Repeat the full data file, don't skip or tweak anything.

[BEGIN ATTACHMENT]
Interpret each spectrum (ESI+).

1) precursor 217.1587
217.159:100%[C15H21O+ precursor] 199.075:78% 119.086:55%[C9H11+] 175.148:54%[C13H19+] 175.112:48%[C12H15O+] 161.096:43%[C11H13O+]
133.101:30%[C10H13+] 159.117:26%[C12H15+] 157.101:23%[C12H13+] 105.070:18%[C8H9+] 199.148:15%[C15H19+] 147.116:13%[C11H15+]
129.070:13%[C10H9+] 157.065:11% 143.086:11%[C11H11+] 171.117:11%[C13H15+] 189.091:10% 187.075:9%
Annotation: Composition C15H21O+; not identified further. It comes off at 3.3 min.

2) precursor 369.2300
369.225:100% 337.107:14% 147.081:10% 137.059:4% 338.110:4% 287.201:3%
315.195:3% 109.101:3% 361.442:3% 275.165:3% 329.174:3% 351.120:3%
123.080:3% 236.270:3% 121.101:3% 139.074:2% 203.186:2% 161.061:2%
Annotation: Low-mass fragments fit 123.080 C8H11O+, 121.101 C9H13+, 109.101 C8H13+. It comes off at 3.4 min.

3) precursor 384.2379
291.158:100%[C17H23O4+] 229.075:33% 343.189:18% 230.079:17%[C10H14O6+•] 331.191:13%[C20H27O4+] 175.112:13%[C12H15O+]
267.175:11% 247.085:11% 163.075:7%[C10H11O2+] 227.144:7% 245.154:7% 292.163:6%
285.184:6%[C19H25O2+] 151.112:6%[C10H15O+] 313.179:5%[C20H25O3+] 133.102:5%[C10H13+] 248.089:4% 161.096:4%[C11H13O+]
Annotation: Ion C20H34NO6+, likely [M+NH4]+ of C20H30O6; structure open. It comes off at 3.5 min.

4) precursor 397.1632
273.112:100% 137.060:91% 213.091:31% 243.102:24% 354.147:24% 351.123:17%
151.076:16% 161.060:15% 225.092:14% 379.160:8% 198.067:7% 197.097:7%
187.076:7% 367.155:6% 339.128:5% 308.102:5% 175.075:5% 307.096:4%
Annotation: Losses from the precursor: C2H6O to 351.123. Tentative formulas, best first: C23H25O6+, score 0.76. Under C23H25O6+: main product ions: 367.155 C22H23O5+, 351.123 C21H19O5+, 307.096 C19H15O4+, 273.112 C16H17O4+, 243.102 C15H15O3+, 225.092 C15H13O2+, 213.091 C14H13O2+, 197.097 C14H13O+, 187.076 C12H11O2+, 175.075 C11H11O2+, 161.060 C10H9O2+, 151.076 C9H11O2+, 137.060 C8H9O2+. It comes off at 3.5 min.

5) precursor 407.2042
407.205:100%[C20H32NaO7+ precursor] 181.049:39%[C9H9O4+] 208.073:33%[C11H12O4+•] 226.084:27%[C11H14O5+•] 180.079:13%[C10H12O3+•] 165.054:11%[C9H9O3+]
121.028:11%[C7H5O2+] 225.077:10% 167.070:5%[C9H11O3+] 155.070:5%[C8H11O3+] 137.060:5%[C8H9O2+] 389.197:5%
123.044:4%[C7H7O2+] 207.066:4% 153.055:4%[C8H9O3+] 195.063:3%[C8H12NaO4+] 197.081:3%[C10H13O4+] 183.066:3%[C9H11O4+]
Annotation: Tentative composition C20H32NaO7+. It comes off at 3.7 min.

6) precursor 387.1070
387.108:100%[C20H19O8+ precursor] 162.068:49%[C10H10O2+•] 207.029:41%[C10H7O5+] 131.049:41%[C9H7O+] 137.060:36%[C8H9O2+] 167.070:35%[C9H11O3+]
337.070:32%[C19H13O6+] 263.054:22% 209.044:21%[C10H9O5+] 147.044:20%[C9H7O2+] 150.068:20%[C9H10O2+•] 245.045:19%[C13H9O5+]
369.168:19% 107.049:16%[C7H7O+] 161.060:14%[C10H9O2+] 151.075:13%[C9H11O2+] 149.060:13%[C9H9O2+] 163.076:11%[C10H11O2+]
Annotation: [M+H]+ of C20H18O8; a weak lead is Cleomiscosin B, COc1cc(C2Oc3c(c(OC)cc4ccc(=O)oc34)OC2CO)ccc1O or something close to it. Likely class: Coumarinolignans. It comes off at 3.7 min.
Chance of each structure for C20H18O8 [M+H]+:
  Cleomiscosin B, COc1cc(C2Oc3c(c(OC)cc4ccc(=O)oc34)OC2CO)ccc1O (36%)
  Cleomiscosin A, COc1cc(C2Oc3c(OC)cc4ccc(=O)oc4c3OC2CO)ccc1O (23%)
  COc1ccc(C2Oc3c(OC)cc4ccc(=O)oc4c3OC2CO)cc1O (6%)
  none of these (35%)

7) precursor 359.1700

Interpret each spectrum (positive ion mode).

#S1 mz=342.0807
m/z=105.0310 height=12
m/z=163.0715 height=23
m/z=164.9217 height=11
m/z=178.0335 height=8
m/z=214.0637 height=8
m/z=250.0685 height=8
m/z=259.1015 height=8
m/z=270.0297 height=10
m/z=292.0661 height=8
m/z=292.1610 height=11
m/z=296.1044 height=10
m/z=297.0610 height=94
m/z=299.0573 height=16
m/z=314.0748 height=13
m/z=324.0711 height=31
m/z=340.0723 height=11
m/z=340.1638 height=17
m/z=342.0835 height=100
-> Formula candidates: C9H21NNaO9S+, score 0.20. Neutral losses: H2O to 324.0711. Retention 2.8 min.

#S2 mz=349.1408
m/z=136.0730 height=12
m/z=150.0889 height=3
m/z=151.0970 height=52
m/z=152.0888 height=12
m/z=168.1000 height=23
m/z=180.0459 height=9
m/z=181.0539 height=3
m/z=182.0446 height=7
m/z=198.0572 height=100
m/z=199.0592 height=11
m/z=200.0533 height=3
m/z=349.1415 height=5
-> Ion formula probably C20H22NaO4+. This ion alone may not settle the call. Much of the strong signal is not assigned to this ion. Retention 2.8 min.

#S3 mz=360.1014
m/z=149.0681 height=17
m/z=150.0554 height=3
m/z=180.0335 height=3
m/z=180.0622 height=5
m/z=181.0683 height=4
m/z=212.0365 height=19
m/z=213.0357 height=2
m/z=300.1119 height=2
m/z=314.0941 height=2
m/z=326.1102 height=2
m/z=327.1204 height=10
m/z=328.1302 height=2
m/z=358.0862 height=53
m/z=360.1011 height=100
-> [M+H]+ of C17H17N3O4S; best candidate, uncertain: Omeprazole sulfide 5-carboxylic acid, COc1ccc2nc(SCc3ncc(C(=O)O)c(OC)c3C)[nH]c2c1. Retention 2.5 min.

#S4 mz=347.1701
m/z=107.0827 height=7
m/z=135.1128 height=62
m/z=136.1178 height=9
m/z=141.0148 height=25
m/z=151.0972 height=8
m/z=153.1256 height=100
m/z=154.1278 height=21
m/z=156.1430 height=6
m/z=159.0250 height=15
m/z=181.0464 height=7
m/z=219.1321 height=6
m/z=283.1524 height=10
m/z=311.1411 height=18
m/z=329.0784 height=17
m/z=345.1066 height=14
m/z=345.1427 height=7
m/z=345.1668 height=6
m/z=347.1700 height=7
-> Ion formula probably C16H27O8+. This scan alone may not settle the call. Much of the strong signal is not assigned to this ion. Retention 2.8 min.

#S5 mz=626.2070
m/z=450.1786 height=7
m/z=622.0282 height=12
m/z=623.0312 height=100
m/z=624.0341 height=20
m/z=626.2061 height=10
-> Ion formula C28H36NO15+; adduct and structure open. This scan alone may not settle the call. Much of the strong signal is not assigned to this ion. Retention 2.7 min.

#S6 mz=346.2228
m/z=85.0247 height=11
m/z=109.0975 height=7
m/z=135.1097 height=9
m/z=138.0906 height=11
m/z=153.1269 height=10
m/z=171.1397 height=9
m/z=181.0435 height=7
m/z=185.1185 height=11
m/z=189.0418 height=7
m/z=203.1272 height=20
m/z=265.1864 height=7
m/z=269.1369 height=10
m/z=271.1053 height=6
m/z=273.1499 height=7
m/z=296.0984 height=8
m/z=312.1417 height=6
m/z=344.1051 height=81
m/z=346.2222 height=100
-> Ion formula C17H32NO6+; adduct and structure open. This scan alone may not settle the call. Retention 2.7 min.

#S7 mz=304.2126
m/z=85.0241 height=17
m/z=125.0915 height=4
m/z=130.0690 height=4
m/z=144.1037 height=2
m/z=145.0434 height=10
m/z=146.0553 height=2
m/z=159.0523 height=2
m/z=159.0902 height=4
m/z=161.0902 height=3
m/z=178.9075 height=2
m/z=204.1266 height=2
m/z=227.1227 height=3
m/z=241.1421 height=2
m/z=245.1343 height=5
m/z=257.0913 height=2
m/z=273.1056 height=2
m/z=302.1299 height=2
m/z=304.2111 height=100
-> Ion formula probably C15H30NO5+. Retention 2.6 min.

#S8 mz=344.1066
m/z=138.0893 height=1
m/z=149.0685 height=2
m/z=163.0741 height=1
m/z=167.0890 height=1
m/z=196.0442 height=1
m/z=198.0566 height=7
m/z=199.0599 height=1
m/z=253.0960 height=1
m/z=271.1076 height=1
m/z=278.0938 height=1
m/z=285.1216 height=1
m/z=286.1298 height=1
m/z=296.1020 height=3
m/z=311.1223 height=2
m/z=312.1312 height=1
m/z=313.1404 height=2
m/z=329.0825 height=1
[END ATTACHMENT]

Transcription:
Interpret each spectrum (ESI+).

1) precursor 217.1587
217.159:100%[C15H21O+ precursor] 199.075:78% 119.086:55%[C9H11+] 175.148:54%[C13H19+] 175.112:48%[C12H15O+] 161.096:43%[C11H13O+]
133.101:30%[C10H13+] 159.117:26%[C12H15+] 157.101:23%[C12H13+] 105.070:18%[C8H9+] 199.148:15%[C15H19+] 147.116:13%[C11H15+]
129.070:13%[C10H9+] 157.065:11% 143.086:11%[C11H11+] 171.117:11%[C13H15+] 189.091:10% 187.075:9%
Annotation: Composition C15H21O+; not identified further. It comes off at 3.3 min.

2) precursor 369.2300
369.225:100% 337.107:14% 147.081:10% 137.059:4% 338.110:4% 287.201:3%
315.195:3% 109.101:3% 361.442:3% 275.165:3% 329.174:3% 351.120:3%
123.080:3% 236.270:3% 121.101:3% 139.074:2% 203.186:2% 161.061:2%
Annotation: Low-mass fragments fit 123.080 C8H11O+, 121.101 C9H13+, 109.101 C8H13+. It comes off at 3.4 min.

3) precursor 384.2379
291.158:100%[C17H23O4+] 229.075:33% 343.189:18% 230.079:17%[C10H14O6+•] 331.191:13%[C20H27O4+] 175.112:13%[C12H15O+]
267.175:11% 247.085:11% 163.075:7%[C10H11O2+] 227.144:7% 245.154:7% 292.163:6%
285.184:6%[C19H25O2+] 151.112:6%[C10H15O+] 313.179:5%[C20H25O3+] 133.102:5%[C10H13+] 248.089:4% 161.096:4%[C11H13O+]
Annotation: Ion C20H34NO6+, likely [M+NH4]+ of C20H30O6; structure open. It comes off at 3.5 min.

4) precursor 397.1632
273.112:100% 137.060:91% 213.091:31% 243.102:24% 354.147:24% 351.123:17%
151.076:16% 161.060:15% 225.092:14% 379.160:8% 198.067:7% 197.097:7%
187.076:7% 367.155:6% 339.128:5% 308.102:5% 175.075:5% 307.096:4%
Annotation: Losses from the precursor: C2H6O to 351.123. Tentative formulas, best first: C23H25O6+, score 0.76. Under C23H25O6+: main product ions: 367.155 C22H23O5+, 351.123 C21H19O5+, 307.096 C19H15O4+, 273.112 C16H17O4+, 243.102 C15H15O3+, 225.092 C15H13O2+, 213.091 C14H13O2+, 197.097 C14H13O+, 187.076 C12H11O2+, 175.075 C11H11O2+, 161.060 C10H9O2+, 151.076 C9H11O2+, 137.060 C8H9O2+. It comes off at 3.5 min.

5) precursor 407.2042
407.205:100%[C20H32NaO7+ precursor] 181.049:39%[C9H9O4+] 208.073:33%[C11H12O4+•] 226.084:27%[C11H14O5+•] 180.079:13%[C10H12O3+•] 165.054:11%[C9H9O3+]
121.028:11%[C7H5O2+] 225.077:10% 167.070:5%[C9H11O3+] 155.070:5%[C8H11O3+] 137.060:5%[C8H9O2+] 389.197:5%
123.044:4%[C7H7O2+] 207.066:4% 153.055:4%[C8H9O3+] 195.063:3%[C8H12NaO4+] 197.081:3%[C10H13O4+] 183.066:3%[C9H11O4+]
Annotation: Tentative composition C20H32NaO7+. It comes off at 3.7 min.

6) precursor 387.1070
387.108:100%[C20H19O8+ precursor] 162.068:49%[C10H10O2+•] 207.029:41%[C10H7O5+] 131.049:41%[C9H7O+] 137.060:36%[C8H9O2+] 167.070:35%[C9H11O3+]
337.070:32%[C19H13O6+] 263.054:22% 209.044:21%[C10H9O5+] 147.044:20%[C9H7O2+] 150.068:20%[C9H10O2+•] 245.045:19%[C13H9O5+]
369.168:19% 107.049:16%[C7H7O+] 161.060:14%[C10H9O2+] 151.075:13%[C9H11O2+] 149.060:13%[C9H9O2+] 163.076:11%[C10H11O2+]
Annotation: [M+H]+ of C20H18O8; a weak lead is Cleomiscosin B, COc1cc(C2Oc3c(c(OC)cc4ccc(=O)oc34)OC2CO)ccc1O or something close to it. Likely class: Coumarinolignans. It comes off at 3.7 min.
Chance of each structure for C20H18O8 [M+H]+:
  Cleomiscosin B, COc1cc(C2Oc3c(c(OC)cc4ccc(=O)oc34)OC2CO)ccc1O (36%)
  Cleomiscosin A, COc1cc(C2Oc3c(OC)cc4ccc(=O)oc4c3OC2CO)ccc1O (23%)
  COc1ccc(C2Oc3c(OC)cc4ccc(=O)oc4c3OC2CO)cc1O (6%)
  none of these (35%)

7) precursor 359.1700

Interpret each spectrum (positive ion mode).

#S1 mz=342.0807
m/z=105.0310 height=12
m/z=163.0715 height=23
m/z=164.9217 height=11
m/z=178.0335 height=8
m/z=214.0637 height=8
m/z=250.0685 height=8
m/z=259.1015 height=8
m/z=270.0297 height=10
m/z=292.0661 height=8
m/z=292.1610 height=11
m/z=296.1044 height=10
m/z=297.0610 height=94
m/z=299.0573 height=16
m/z=314.0748 height=13
m/z=324.0711 height=31
m/z=340.0723 height=11
m/z=340.1638 height=17
m/z=342.0835 height=100
-> Formula candidates: C9H21NNaO9S+, score 0.20. Neutral losses: H2O to 324.0711. Retention 2.8 min.

#S2 mz=349.1408
m/z=136.0730 height=12
m/z=150.0889 height=3
m/z=151.0970 height=52
m/z=152.0888 height=12
m/z=168.1000 height=23
m/z=180.0459 height=9
m/z=181.0539 height=3
m/z=182.0446 height=7
m/z=198.0572 height=100
m/z=199.0592 height=11
m/z=200.0533 height=3
m/z=349.1415 height=5
-> Ion formula probably C20H22NaO4+. This ion alone may not settle the call. Much of the strong signal is not assigned to this ion. Retention 2.8 min.

#S3 mz=360.1014
m/z=149.0681 height=17
m/z=150.0554 height=3
m/z=180.0335 height=3
m/z=180.0622 height=5
m/z=181.0683 height=4
m/z=212.0365 height=19
m/z=213.0357 height=2
m/z=300.1119 height=2
m/z=314.0941 height=2
m/z=326.1102 height=2
m/z=327.1204 height=10
m/z=328.1302 height=2
m/z=358.0862 height=53
m/z=360.1011 height=100
-> [M+H]+ of C17H17N3O4S; best candidate, uncertain: Omeprazole sulfide 5-carboxylic acid, COc1ccc2nc(SCc3ncc(C(=O)O)c(OC)c3C)[nH]c2c1. Retention 2.5 min.

#S4 mz=347.1701
m/z=107.0827 height=7
m/z=135.1128 height=62
m/z=136.1178 height=9
m/z=141.0148 height=25
m/z=151.0972 height=8
m/z=153.1256 height=100
m/z=154.1278 height=21
m/z=156.1430 height=6
m/z=159.0250 height=15
m/z=181.0464 height=7
m/z=219.1321 height=6
m/z=283.1524 height=10
m/z=311.1411 height=18
m/z=329.0784 height=17
m/z=345.1066 height=14
m/z=345.1427 height=7
m/z=345.1668 height=6
m/z=347.1700 height=7
-> Ion formula probably C16H27O8+. This scan alone may not settle the call. Much of the strong signal is not assigned to this ion. Retention 2.8 min.

#S5 mz=626.2070
m/z=450.1786 height=7
m/z=622.0282 height=12
m/z=623.0312 height=100
m/z=624.0341 height=20
m/z=626.2061 height=10
-> Ion formula C28H36NO15+; adduct and structure open. This scan alone may not settle the call. Much of the strong signal is not assigned to this ion. Retention 2.7 min.

#S6 mz=346.2228
m/z=85.0247 height=11
m/z=109.0975 height=7
m/z=135.1097 height=9
m/z=138.0906 height=11
m/z=153.1269 height=10
m/z=171.1397 height=9
m/z=181.0435 height=7
m/z=185.1185 height=11
m/z=189.0418 height=7
m/z=203.1272 height=20
m/z=265.1864 height=7
m/z=269.1369 height=10
m/z=271.1053 height=6
m/z=273.1499 height=7
m/z=296.0984 height=8
m/z=312.1417 height=6
m/z=344.1051 height=81
m/z=346.2222 height=100
-> Ion formula C17H32NO6+; adduct and structure open. This scan alone may not settle the call. Retention 2.7 min.

#S7 mz=304.2126
m/z=85.0241 height=17
m/z=125.0915 height=4
m/z=130.0690 height=4
m/z=144.1037 height=2
m/z=145.0434 height=10
m/z=146.0553 height=2
m/z=159.0523 height=2
m/z=159.0902 height=4
m/z=161.0902 height=3
m/z=178.9075 height=2
m/z=204.1266 height=2
m/z=227.1227 height=3
m/z=241.1421 height=2
m/z=245.1343 height=5
m/z=257.0913 height=2
m/z=273.1056 height=2
m/z=302.1299 height=2
m/z=304.2111 height=100
-> Ion formula probably C15H30NO5+. Retention 2.6 min.

#S8 mz=344.1066
m/z=138.0893 height=1
m/z=149.0685 height=2
m/z=163.0741 height=1
m/z=167.0890 height=1
m/z=196.0442 height=1
m/z=198.0566 height=7
m/z=199.0599 height=1
m/z=253.0960 height=1
m/z=271.1076 height=1
m/z=278.0938 height=1
m/z=285.1216 height=1
m/z=286.1298 height=1
m/z=296.1020 height=3
m/z=311.1223 height=2
m/z=312.1312 height=1
m/z=313.1404 height=2
m/z=329.0825 height=1